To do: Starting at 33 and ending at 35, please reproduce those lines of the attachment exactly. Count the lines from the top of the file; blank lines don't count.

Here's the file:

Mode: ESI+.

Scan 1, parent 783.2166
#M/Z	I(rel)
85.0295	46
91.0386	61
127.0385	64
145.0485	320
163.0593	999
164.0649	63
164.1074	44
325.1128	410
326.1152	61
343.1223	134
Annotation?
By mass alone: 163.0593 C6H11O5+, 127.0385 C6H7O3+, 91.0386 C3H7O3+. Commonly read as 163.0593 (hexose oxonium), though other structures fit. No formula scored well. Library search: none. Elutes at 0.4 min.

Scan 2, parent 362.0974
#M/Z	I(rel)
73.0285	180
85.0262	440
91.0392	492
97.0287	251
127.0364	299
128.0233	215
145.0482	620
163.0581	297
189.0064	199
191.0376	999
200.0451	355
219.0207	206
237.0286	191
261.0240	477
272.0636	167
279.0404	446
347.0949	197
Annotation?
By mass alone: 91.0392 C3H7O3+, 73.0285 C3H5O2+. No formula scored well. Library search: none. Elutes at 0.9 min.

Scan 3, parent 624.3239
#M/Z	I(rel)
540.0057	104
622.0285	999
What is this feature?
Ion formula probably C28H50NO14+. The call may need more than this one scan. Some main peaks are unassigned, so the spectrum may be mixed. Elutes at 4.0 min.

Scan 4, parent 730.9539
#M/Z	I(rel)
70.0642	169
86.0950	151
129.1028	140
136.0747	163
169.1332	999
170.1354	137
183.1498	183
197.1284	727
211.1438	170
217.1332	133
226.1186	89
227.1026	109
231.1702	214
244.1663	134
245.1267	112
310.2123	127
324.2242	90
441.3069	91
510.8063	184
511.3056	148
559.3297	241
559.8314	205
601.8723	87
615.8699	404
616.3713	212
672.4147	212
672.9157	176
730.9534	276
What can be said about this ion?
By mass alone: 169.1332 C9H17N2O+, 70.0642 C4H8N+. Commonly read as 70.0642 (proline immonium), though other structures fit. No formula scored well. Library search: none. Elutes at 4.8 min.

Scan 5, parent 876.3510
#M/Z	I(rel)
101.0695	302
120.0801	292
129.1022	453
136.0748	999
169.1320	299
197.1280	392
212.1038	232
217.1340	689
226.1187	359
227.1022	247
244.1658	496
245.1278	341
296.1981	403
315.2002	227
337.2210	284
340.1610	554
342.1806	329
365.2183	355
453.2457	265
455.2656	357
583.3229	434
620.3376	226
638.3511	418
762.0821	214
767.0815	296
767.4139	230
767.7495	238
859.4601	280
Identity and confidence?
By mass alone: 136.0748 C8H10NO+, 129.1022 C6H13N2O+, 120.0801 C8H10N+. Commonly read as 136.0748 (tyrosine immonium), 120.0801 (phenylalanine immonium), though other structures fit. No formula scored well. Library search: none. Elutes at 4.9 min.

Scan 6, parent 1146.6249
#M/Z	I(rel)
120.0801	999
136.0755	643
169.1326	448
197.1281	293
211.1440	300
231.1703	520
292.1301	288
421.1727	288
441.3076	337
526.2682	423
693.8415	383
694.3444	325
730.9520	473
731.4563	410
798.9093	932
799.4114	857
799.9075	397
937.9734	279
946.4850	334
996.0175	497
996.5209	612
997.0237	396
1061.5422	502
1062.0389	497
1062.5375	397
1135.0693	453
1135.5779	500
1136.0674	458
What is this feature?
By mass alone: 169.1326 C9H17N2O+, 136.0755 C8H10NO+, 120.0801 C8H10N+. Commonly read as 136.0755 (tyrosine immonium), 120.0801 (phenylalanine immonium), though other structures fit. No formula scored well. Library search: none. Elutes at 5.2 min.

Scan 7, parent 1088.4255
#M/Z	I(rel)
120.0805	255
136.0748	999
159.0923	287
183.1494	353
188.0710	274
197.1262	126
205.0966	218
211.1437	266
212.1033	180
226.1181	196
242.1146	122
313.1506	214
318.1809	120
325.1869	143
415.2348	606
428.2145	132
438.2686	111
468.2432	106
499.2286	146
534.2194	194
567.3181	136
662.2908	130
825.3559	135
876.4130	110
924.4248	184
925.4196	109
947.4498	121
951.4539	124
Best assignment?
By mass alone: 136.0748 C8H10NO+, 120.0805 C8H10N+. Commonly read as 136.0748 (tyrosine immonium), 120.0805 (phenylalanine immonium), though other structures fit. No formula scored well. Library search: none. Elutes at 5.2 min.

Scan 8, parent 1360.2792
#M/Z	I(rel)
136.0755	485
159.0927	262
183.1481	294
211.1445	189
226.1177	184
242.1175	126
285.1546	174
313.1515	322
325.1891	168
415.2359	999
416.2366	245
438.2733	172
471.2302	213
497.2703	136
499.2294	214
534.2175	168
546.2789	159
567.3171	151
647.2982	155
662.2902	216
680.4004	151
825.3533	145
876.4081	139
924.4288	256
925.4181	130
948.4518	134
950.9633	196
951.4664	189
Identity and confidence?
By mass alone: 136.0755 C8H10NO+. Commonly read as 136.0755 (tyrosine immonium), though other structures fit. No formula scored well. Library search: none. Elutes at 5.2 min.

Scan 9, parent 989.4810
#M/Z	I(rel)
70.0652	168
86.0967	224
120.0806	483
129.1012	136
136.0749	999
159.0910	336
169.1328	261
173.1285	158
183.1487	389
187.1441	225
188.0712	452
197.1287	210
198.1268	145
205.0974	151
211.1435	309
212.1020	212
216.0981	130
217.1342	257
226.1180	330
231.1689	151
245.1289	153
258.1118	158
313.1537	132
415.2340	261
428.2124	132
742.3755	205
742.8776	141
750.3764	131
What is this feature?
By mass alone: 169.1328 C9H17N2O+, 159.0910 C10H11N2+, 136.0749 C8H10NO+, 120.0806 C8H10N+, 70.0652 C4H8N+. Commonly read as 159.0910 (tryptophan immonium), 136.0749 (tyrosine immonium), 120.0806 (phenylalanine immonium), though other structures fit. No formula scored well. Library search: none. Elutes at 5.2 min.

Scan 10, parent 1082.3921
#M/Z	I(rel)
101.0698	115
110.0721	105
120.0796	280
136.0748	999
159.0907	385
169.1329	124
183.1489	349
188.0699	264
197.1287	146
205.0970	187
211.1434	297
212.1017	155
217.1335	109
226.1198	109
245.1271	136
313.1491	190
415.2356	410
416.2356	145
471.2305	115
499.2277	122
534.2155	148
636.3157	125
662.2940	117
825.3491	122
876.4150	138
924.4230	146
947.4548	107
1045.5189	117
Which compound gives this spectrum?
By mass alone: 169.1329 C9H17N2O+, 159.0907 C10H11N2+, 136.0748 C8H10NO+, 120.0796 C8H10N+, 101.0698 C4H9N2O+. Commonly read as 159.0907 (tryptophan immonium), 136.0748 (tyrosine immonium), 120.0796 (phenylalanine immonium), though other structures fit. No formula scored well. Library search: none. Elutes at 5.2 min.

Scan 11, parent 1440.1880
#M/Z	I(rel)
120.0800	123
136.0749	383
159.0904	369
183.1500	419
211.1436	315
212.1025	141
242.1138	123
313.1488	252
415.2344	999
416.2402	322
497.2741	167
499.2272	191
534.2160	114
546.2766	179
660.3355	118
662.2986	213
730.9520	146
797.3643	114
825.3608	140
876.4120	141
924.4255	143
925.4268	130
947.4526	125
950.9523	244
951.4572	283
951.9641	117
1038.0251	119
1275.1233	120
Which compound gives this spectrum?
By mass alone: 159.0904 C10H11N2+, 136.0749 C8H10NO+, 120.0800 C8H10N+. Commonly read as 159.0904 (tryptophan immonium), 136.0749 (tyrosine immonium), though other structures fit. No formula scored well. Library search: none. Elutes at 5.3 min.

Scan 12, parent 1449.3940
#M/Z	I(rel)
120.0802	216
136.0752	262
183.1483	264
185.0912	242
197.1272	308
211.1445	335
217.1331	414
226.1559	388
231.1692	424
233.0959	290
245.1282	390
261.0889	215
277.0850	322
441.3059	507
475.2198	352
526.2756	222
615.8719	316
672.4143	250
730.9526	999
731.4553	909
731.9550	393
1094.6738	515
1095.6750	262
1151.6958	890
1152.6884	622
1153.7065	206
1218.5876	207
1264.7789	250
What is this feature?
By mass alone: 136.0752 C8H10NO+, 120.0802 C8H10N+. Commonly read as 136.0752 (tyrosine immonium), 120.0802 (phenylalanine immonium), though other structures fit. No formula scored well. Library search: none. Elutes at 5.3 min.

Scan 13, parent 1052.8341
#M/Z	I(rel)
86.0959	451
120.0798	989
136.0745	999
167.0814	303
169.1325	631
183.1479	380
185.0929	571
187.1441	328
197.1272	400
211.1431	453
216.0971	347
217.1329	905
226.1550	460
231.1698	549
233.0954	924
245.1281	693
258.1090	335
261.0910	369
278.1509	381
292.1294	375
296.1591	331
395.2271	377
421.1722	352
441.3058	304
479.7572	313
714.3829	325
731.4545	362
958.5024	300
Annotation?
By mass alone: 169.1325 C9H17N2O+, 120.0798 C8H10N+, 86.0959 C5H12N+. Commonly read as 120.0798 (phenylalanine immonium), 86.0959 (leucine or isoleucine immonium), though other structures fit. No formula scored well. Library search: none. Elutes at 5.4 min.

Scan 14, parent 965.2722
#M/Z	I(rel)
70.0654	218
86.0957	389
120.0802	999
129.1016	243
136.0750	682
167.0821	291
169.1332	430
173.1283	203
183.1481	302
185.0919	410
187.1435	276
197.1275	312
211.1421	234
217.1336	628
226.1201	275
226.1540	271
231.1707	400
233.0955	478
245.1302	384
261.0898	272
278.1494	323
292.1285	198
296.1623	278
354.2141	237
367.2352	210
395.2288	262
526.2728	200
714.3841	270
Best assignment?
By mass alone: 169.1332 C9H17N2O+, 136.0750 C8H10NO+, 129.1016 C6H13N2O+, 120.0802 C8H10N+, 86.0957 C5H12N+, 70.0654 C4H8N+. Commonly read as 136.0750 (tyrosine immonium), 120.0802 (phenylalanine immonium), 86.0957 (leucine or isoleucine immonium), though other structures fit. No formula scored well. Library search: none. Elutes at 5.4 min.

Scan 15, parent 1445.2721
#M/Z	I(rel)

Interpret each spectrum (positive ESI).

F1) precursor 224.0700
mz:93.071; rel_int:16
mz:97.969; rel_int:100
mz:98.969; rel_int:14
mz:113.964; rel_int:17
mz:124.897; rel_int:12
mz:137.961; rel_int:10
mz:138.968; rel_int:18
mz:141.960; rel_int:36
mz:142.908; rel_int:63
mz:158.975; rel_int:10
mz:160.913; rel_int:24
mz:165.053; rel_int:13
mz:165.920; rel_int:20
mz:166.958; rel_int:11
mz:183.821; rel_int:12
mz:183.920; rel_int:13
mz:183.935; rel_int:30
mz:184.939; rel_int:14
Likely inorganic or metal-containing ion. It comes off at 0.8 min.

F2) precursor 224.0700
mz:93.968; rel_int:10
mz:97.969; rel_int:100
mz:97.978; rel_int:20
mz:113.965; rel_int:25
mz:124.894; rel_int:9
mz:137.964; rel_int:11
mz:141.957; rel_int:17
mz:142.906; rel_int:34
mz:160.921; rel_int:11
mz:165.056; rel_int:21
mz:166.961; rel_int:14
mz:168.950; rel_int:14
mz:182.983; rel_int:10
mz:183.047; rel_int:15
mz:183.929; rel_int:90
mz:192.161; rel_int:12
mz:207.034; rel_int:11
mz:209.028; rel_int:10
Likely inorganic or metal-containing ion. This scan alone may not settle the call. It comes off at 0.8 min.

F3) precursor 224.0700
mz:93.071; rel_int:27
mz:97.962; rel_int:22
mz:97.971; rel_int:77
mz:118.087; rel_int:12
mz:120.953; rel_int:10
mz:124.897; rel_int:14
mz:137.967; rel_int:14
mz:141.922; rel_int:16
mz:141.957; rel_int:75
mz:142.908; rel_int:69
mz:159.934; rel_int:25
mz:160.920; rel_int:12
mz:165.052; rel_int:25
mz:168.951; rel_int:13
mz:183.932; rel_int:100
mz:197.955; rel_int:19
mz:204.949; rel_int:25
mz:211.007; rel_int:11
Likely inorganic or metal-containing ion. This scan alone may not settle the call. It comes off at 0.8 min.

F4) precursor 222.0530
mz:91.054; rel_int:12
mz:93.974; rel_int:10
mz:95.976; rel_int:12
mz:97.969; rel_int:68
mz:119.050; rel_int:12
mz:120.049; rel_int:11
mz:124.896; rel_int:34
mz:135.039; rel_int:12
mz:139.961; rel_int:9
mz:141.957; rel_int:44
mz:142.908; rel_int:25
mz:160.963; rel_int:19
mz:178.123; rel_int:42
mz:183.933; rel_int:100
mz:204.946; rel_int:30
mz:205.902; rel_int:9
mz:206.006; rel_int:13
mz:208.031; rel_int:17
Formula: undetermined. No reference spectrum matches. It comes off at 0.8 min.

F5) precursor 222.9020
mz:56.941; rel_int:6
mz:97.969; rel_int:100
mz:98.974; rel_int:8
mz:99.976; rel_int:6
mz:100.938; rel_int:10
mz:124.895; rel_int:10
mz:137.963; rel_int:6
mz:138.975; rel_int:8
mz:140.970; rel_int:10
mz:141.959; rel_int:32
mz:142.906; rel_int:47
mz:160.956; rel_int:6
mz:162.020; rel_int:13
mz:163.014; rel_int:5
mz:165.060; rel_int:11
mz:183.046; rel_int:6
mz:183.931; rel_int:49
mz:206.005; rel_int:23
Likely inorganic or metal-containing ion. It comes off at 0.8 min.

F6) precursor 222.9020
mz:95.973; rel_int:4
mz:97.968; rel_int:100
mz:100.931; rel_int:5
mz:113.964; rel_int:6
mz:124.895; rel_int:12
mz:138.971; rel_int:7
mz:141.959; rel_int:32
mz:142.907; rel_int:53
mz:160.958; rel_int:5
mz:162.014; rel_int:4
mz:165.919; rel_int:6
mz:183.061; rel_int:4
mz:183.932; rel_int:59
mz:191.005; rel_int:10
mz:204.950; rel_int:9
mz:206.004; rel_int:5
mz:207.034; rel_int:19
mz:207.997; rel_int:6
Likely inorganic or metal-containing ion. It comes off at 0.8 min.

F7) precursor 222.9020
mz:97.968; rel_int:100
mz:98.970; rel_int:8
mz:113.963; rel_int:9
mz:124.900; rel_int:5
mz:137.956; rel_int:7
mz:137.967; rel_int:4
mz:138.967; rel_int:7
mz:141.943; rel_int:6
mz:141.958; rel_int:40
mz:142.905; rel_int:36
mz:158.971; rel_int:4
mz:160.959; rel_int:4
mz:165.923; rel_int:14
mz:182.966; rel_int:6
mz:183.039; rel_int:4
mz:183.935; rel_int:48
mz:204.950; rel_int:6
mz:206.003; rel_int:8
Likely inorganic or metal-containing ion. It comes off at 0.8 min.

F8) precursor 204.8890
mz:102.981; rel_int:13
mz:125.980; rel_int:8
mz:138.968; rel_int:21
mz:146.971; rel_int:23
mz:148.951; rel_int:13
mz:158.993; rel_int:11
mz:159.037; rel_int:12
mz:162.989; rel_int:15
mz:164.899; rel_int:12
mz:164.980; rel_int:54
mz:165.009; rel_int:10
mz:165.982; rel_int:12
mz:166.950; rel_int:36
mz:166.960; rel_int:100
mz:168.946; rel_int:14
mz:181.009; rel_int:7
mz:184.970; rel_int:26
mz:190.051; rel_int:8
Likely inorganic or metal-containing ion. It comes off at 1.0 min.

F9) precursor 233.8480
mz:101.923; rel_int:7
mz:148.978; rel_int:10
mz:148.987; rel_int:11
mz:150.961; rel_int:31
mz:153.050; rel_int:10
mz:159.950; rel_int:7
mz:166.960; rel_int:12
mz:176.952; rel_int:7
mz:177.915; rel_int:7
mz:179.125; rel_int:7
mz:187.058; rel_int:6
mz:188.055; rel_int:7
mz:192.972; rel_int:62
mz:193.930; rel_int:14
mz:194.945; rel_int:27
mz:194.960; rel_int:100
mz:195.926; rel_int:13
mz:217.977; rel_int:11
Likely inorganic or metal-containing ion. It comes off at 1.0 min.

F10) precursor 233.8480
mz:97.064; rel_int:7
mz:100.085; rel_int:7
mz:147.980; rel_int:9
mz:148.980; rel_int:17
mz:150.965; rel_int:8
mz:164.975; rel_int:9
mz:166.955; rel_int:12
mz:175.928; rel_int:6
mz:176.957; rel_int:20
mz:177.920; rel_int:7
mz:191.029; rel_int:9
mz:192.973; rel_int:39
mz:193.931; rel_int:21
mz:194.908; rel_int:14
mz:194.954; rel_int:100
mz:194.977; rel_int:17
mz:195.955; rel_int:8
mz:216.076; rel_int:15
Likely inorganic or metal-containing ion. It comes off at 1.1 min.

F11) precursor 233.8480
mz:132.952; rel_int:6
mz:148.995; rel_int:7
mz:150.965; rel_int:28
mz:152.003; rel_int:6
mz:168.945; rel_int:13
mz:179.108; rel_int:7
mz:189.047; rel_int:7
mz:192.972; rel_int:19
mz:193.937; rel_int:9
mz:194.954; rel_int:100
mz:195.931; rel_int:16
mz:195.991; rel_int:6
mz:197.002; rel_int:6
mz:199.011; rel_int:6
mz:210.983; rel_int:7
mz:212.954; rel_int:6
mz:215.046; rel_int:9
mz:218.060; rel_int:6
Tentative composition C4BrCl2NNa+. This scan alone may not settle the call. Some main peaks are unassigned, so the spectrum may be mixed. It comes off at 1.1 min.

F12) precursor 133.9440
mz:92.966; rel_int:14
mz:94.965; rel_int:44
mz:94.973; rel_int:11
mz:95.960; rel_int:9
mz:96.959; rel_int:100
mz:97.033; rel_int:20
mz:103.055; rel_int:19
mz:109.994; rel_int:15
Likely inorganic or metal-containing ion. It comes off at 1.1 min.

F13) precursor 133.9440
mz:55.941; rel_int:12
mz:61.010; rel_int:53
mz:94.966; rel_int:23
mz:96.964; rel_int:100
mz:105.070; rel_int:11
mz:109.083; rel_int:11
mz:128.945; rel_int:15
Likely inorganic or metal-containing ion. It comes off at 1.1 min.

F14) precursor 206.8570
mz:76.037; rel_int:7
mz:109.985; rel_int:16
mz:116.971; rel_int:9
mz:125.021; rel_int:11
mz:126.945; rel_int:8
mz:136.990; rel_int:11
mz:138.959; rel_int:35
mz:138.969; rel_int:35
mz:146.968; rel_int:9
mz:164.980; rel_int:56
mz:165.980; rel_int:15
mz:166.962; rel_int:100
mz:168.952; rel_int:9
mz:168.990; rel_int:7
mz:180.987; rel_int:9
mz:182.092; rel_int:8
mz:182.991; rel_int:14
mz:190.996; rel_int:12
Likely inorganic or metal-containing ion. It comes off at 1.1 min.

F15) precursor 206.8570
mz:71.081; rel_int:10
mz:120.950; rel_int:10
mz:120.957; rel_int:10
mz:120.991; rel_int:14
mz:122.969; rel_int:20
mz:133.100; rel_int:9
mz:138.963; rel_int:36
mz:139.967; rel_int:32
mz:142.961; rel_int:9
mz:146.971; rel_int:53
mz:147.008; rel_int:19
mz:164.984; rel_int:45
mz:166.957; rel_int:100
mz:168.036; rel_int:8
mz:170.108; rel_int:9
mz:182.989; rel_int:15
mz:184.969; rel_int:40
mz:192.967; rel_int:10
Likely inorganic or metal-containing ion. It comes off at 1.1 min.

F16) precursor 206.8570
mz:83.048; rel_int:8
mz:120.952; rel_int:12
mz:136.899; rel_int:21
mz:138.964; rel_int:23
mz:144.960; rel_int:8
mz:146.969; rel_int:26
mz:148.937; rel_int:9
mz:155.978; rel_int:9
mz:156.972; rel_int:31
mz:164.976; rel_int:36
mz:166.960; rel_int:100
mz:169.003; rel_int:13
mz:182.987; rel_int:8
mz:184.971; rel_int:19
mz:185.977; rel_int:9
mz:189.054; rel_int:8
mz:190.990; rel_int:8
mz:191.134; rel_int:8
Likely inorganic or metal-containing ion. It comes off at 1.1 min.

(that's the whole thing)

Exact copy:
279.0404	446
347.0949	197
Annotation?